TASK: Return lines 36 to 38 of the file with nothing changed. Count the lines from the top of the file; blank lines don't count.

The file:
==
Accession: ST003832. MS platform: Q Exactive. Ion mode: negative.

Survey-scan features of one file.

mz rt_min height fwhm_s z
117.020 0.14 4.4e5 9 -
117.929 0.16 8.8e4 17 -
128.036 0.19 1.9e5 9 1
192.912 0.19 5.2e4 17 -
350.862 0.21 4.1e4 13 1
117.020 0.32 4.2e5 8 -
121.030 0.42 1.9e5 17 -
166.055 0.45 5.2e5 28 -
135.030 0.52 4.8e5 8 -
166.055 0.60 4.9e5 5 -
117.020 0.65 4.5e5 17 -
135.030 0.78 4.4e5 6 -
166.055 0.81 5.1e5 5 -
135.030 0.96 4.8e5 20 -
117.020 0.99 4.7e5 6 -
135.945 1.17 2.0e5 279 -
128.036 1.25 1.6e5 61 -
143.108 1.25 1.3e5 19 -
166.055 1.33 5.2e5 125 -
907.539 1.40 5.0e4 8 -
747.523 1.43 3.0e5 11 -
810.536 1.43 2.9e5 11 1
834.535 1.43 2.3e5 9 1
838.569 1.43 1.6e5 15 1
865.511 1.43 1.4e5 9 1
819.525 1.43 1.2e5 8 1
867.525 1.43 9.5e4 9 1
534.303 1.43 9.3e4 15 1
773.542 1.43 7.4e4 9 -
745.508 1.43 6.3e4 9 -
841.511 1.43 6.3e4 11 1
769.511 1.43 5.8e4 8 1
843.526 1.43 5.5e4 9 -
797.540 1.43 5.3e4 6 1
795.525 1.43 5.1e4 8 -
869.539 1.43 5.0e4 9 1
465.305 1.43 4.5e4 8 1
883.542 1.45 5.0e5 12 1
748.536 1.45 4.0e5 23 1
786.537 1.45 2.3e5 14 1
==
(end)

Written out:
843.526 1.43 5.5e4 9 -
797.540 1.43 5.3e4 6 1
795.525 1.43 5.1e4 8 -